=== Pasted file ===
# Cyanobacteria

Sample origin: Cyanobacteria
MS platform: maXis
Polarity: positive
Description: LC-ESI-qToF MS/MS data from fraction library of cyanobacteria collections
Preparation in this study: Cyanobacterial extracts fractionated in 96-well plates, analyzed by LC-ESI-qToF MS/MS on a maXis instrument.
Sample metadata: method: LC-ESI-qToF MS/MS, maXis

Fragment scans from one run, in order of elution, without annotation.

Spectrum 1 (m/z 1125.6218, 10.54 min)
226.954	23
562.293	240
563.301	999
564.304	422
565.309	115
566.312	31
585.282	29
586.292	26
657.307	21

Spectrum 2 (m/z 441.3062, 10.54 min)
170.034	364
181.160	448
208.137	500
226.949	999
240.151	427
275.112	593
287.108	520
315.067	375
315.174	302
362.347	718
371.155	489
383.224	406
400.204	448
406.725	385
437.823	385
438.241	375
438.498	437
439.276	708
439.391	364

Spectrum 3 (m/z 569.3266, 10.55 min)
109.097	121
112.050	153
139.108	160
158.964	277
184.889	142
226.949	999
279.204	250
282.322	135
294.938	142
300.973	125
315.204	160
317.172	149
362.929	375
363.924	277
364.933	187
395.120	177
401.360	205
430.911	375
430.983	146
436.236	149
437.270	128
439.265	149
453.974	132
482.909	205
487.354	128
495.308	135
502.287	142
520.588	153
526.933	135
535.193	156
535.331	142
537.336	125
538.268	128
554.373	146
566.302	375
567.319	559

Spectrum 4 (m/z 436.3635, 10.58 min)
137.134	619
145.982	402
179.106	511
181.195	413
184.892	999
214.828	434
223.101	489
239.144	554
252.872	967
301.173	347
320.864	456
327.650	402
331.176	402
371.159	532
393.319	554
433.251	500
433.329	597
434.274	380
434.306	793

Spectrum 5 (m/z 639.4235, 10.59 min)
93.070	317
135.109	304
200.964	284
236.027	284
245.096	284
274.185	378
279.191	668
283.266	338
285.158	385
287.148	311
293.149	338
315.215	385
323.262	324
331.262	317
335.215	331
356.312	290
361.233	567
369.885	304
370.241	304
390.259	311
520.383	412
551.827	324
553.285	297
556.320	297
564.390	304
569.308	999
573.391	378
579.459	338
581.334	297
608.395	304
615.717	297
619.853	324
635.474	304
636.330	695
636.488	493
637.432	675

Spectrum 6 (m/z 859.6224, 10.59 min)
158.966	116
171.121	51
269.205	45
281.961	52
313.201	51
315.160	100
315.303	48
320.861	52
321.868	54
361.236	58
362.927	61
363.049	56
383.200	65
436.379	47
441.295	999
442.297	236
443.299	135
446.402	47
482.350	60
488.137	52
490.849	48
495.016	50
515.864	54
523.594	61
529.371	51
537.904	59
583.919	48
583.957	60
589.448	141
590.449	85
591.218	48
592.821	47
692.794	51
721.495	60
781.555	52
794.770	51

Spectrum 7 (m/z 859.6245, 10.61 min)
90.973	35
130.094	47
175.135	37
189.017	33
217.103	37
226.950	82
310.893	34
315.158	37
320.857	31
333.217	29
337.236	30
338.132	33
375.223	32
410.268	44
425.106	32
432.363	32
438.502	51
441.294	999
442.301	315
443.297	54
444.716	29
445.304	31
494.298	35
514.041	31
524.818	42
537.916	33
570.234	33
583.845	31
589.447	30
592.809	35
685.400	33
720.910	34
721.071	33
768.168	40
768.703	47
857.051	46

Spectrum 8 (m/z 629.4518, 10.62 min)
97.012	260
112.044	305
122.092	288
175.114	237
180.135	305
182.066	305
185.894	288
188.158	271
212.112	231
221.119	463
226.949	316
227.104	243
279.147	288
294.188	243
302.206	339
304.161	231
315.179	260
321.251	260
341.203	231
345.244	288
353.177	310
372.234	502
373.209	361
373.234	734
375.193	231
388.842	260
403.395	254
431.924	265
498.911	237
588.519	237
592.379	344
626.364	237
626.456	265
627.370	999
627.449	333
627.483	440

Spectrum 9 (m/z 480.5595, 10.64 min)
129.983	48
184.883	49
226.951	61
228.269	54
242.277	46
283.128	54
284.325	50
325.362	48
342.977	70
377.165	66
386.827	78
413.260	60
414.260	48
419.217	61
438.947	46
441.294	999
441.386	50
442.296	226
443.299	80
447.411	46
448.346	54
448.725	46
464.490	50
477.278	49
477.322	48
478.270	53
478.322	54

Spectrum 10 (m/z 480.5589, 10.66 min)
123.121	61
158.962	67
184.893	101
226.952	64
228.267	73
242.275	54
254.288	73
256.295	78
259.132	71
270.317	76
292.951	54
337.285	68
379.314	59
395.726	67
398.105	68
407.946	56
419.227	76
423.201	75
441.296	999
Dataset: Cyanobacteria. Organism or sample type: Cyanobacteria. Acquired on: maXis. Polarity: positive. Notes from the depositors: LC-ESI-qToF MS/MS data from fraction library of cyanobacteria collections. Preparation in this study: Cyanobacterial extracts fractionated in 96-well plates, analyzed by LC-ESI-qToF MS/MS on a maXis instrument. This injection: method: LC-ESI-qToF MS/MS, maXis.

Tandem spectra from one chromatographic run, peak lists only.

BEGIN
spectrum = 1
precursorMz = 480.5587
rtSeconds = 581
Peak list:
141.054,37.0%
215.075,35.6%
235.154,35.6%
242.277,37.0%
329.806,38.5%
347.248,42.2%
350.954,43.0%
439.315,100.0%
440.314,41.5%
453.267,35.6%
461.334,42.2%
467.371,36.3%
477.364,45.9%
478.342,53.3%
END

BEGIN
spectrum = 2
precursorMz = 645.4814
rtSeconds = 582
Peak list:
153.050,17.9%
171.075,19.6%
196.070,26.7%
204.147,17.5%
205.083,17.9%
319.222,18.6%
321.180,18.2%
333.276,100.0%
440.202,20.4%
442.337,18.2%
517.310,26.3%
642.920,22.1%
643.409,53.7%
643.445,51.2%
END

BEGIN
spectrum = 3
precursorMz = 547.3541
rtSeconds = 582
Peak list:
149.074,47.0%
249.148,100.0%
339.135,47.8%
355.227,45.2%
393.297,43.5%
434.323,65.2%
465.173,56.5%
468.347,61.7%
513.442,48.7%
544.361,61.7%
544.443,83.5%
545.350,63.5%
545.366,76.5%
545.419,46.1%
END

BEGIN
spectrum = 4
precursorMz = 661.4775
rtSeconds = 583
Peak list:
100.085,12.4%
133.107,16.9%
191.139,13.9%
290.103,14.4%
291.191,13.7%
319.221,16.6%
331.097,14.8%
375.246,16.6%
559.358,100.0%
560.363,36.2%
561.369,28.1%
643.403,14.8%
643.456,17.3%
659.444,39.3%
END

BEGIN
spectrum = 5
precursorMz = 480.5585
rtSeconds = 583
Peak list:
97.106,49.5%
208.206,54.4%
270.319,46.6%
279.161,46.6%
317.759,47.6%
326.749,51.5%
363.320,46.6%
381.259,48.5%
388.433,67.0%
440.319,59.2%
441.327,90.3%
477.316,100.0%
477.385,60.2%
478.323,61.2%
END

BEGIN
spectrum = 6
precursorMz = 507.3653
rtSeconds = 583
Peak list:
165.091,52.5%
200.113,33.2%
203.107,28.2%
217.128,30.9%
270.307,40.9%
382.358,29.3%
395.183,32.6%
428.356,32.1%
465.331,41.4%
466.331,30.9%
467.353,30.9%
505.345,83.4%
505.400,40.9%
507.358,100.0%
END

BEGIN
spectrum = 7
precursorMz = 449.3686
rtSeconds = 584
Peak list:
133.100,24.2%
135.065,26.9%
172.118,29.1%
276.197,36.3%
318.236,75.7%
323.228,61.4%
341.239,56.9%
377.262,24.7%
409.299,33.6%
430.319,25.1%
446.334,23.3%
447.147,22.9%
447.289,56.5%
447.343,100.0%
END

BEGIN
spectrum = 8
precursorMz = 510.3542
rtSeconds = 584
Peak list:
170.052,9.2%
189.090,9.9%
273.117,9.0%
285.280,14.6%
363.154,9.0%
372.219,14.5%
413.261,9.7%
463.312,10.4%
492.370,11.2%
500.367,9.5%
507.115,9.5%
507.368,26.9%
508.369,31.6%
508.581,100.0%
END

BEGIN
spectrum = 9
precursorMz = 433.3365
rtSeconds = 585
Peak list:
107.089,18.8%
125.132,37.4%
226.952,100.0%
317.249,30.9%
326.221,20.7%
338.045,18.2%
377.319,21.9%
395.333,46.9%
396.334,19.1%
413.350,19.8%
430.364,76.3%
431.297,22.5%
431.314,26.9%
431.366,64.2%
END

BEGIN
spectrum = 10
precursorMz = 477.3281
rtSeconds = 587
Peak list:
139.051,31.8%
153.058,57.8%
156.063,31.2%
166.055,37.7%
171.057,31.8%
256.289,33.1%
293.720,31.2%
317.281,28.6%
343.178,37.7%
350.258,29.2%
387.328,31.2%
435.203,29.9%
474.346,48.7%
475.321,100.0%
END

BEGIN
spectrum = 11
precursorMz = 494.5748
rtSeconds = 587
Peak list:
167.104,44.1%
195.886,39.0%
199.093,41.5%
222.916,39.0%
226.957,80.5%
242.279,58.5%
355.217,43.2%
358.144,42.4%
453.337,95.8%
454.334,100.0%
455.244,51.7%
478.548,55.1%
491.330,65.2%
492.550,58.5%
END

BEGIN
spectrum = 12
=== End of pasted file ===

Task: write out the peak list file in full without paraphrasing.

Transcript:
# Cyanobacteria

Sample origin: Cyanobacteria
MS platform: maXis
Polarity: positive
Description: LC-ESI-qToF MS/MS data from fraction library of cyanobacteria collections
Preparation in this study: Cyanobacterial extracts fractionated in 96-well plates, analyzed by LC-ESI-qToF MS/MS on a maXis instrument.
Sample metadata: method: LC-ESI-qToF MS/MS, maXis

Fragment scans from one run, in order of elution, without annotation.

Spectrum 1 (m/z 1125.6218, 10.54 min)
226.954	23
562.293	240
563.301	999
564.304	422
565.309	115
566.312	31
585.282	29
586.292	26
657.307	21

Spectrum 2 (m/z 441.3062, 10.54 min)
170.034	364
181.160	448
208.137	500
226.949	999
240.151	427
275.112	593
287.108	520
315.067	375
315.174	302
362.347	718
371.155	489
383.224	406
400.204	448
406.725	385
437.823	385
438.241	375
438.498	437
439.276	708
439.391	364

Spectrum 3 (m/z 569.3266, 10.55 min)
109.097	121
112.050	153
139.108	160
158.964	277
184.889	142
226.949	999
279.204	250
282.322	135
294.938	142
300.973	125
315.204	160
317.172	149
362.929	375
363.924	277
364.933	187
395.120	177
401.360	205
430.911	375
430.983	146
436.236	149
437.270	128
439.265	149
453.974	132
482.909	205
487.354	128
495.308	135
502.287	142
520.588	153
526.933	135
535.193	156
535.331	142
537.336	125
538.268	128
554.373	146
566.302	375
567.319	559

Spectrum 4 (m/z 436.3635, 10.58 min)
137.134	619
145.982	402
179.106	511
181.195	413
184.892	999
214.828	434
223.101	489
239.144	554
252.872	967
301.173	347
320.864	456
327.650	402
331.176	402
371.159	532
393.319	554
433.251	500
433.329	597
434.274	380
434.306	793

Spectrum 5 (m/z 639.4235, 10.59 min)
93.070	317
135.109	304
200.964	284
236.027	284
245.096	284
274.185	378
279.191	668
283.266	338
285.158	385
287.148	311
293.149	338
315.215	385
323.262	324
331.262	317
335.215	331
356.312	290
361.233	567
369.885	304
370.241	304
390.259	311
520.383	412
551.827	324
553.285	297
556.320	297
564.390	304
569.308	999
573.391	378
579.459	338
581.334	297
608.395	304
615.717	297
619.853	324
635.474	304
636.330	695
636.488	493
637.432	675

Spectrum 6 (m/z 859.6224, 10.59 min)
158.966	116
171.121	51
269.205	45
281.961	52
313.201	51
315.160	100
315.303	48
320.861	52
321.868	54
361.236	58
362.927	61
363.049	56
383.200	65
436.379	47
441.295	999
442.297	236
443.299	135
446.402	47
482.350	60
488.137	52
490.849	48
495.016	50
515.864	54
523.594	61
529.371	51
537.904	59
583.919	48
583.957	60
589.448	141
590.449	85
591.218	48
592.821	47
692.794	51
721.495	60
781.555	52
794.770	51

Spectrum 7 (m/z 859.6245, 10.61 min)
90.973	35
130.094	47
175.135	37
189.017	33
217.103	37
226.950	82
310.893	34
315.158	37
320.857	31
333.217	29
337.236	30
338.132	33
375.223	32
410.268	44
425.106	32
432.363	32
438.502	51
441.294	999
442.301	315
443.297	54
444.716	29
445.304	31
494.298	35
514.041	31
524.818	42
537.916	33
570.234	33
583.845	31
589.447	30
592.809	35
685.400	33
720.910	34
721.071	33
768.168	40
768.703	47
857.051	46

Spectrum 8 (m/z 629.4518, 10.62 min)
97.012	260
112.044	305
122.092	288
175.114	237
180.135	305
182.066	305
185.894	288
188.158	271
212.112	231
221.119	463
226.949	316
227.104	243
279.147	288
294.188	243
302.206	339
304.161	231
315.179	260
321.251	260
341.203	231
345.244	288
353.177	310
372.234	502
373.209	361
373.234	734
375.193	231
388.842	260
403.395	254
431.924	265
498.911	237
588.519	237
592.379	344
626.364	237
626.456	265
627.370	999
627.449	333
627.483	440

Spectrum 9 (m/z 480.5595, 10.64 min)
129.983	48
184.883	49
226.951	61
228.269	54
242.277	46
283.128	54
284.325	50
325.362	48
342.977	70
377.165	66
386.827	78
413.260	60
414.260	48
419.217	61
438.947	46
441.294	999
441.386	50
442.296	226
443.299	80
447.411	46
448.346	54
448.725	46
464.490	50
477.278	49
477.322	48
478.270	53
478.322	54

Spectrum 10 (m/z 480.5589, 10.66 min)
123.121	61
158.962	67
184.893	101
226.952	64
228.267	73
242.275	54
254.288	73
256.295	78
259.132	71
270.317	76
292.951	54
337.285	68
379.314	59
395.726	67
398.105	68
407.946	56
419.227	76
423.201	75
441.296	999
Dataset: Cyanobacteria. Organism or sample type: Cyanobacteria. Acquired on: maXis. Polarity: positive. Notes from the depositors: LC-ESI-qToF MS/MS data from fraction library of cyanobacteria collections. Preparation in this study: Cyanobacterial extracts fractionated in 96-well plates, analyzed by LC-ESI-qToF MS/MS on a maXis instrument. This injection: method: LC-ESI-qToF MS/MS, maXis.

Tandem spectra from one chromatographic run, peak lists only.

BEGIN
spectrum = 1
precursorMz = 480.5587
rtSeconds = 581
Peak list:
141.054,37.0%
215.075,35.6%
235.154,35.6%
242.277,37.0%
329.806,38.5%
347.248,42.2%
350.954,43.0%
439.315,100.0%
440.314,41.5%
453.267,35.6%
461.334,42.2%
467.371,36.3%
477.364,45.9%
478.342,53.3%
END

BEGIN
spectrum = 2
precursorMz = 645.4814
rtSeconds = 582
Peak list:
153.050,17.9%
171.075,19.6%
196.070,26.7%
204.147,17.5%
205.083,17.9%
319.222,18.6%
321.180,18.2%
333.276,100.0%
440.202,20.4%
442.337,18.2%
517.310,26.3%
642.920,22.1%
643.409,53.7%
643.445,51.2%
END

BEGIN
spectrum = 3
precursorMz = 547.3541
rtSeconds = 582
Peak list:
149.074,47.0%
249.148,100.0%
339.135,47.8%
355.227,45.2%
393.297,43.5%
434.323,65.2%
465.173,56.5%
468.347,61.7%
513.442,48.7%
544.361,61.7%
544.443,83.5%
545.350,63.5%
545.366,76.5%
545.419,46.1%
END

BEGIN
spectrum = 4
precursorMz = 661.4775
rtSeconds = 583
Peak list:
100.085,12.4%
133.107,16.9%
191.139,13.9%
290.103,14.4%
291.191,13.7%
319.221,16.6%
331.097,14.8%
375.246,16.6%
559.358,100.0%
560.363,36.2%
561.369,28.1%
643.403,14.8%
643.456,17.3%
659.444,39.3%
END

BEGIN
spectrum = 5
precursorMz = 480.5585
rtSeconds = 583
Peak list:
97.106,49.5%
208.206,54.4%
270.319,46.6%
279.161,46.6%
317.759,47.6%
326.749,51.5%
363.320,46.6%
381.259,48.5%
388.433,67.0%
440.319,59.2%
441.327,90.3%
477.316,100.0%
477.385,60.2%
478.323,61.2%
END

BEGIN
spectrum = 6
precursorMz = 507.3653
rtSeconds = 583
Peak list:
165.091,52.5%
200.113,33.2%
203.107,28.2%
217.128,30.9%
270.307,40.9%
382.358,29.3%
395.183,32.6%
428.356,32.1%
465.331,41.4%
466.331,30.9%
467.353,30.9%
505.345,83.4%
505.400,40.9%
507.358,100.0%
END

BEGIN
spectrum = 7
precursorMz = 449.3686
rtSeconds = 584
Peak list:
133.100,24.2%
135.065,26.9%
172.118,29.1%
276.197,36.3%
318.236,75.7%
323.228,61.4%
341.239,56.9%
377.262,24.7%
409.299,33.6%
430.319,25.1%
446.334,23.3%
447.147,22.9%
447.289,56.5%
447.343,100.0%
END

BEGIN
spectrum = 8
precursorMz = 510.3542
rtSeconds = 584
Peak list:
170.052,9.2%
189.090,9.9%
273.117,9.0%
285.280,14.6%
363.154,9.0%
372.219,14.5%
413.261,9.7%
463.312,10.4%
492.370,11.2%
500.367,9.5%
507.115,9.5%
507.368,26.9%
508.369,31.6%
508.581,100.0%
END

BEGIN
spectrum = 9
precursorMz = 433.3365
rtSeconds = 585
Peak list:
107.089,18.8%
125.132,37.4%
226.952,100.0%
317.249,30.9%
326.221,20.7%
338.045,18.2%
377.319,21.9%
395.333,46.9%
396.334,19.1%
413.350,19.8%
430.364,76.3%
431.297,22.5%
431.314,26.9%
431.366,64.2%
END

BEGIN
spectrum = 10
precursorMz = 477.3281
rtSeconds = 587
Peak list:
139.051,31.8%
153.058,57.8%
156.063,31.2%
166.055,37.7%
171.057,31.8%
256.289,33.1%
293.720,31.2%
317.281,28.6%
343.178,37.7%
350.258,29.2%
387.328,31.2%
435.203,29.9%
474.346,48.7%
475.321,100.0%
END

BEGIN
spectrum = 11
precursorMz = 494.5748
rtSeconds = 587
Peak list:
167.104,44.1%
195.886,39.0%
199.093,41.5%
222.916,39.0%
226.957,80.5%
242.279,58.5%
355.217,43.2%
358.144,42.4%
453.337,95.8%
454.334,100.0%
455.244,51.7%
478.548,55.1%
491.330,65.2%
492.550,58.5%
END

BEGIN
spectrum = 12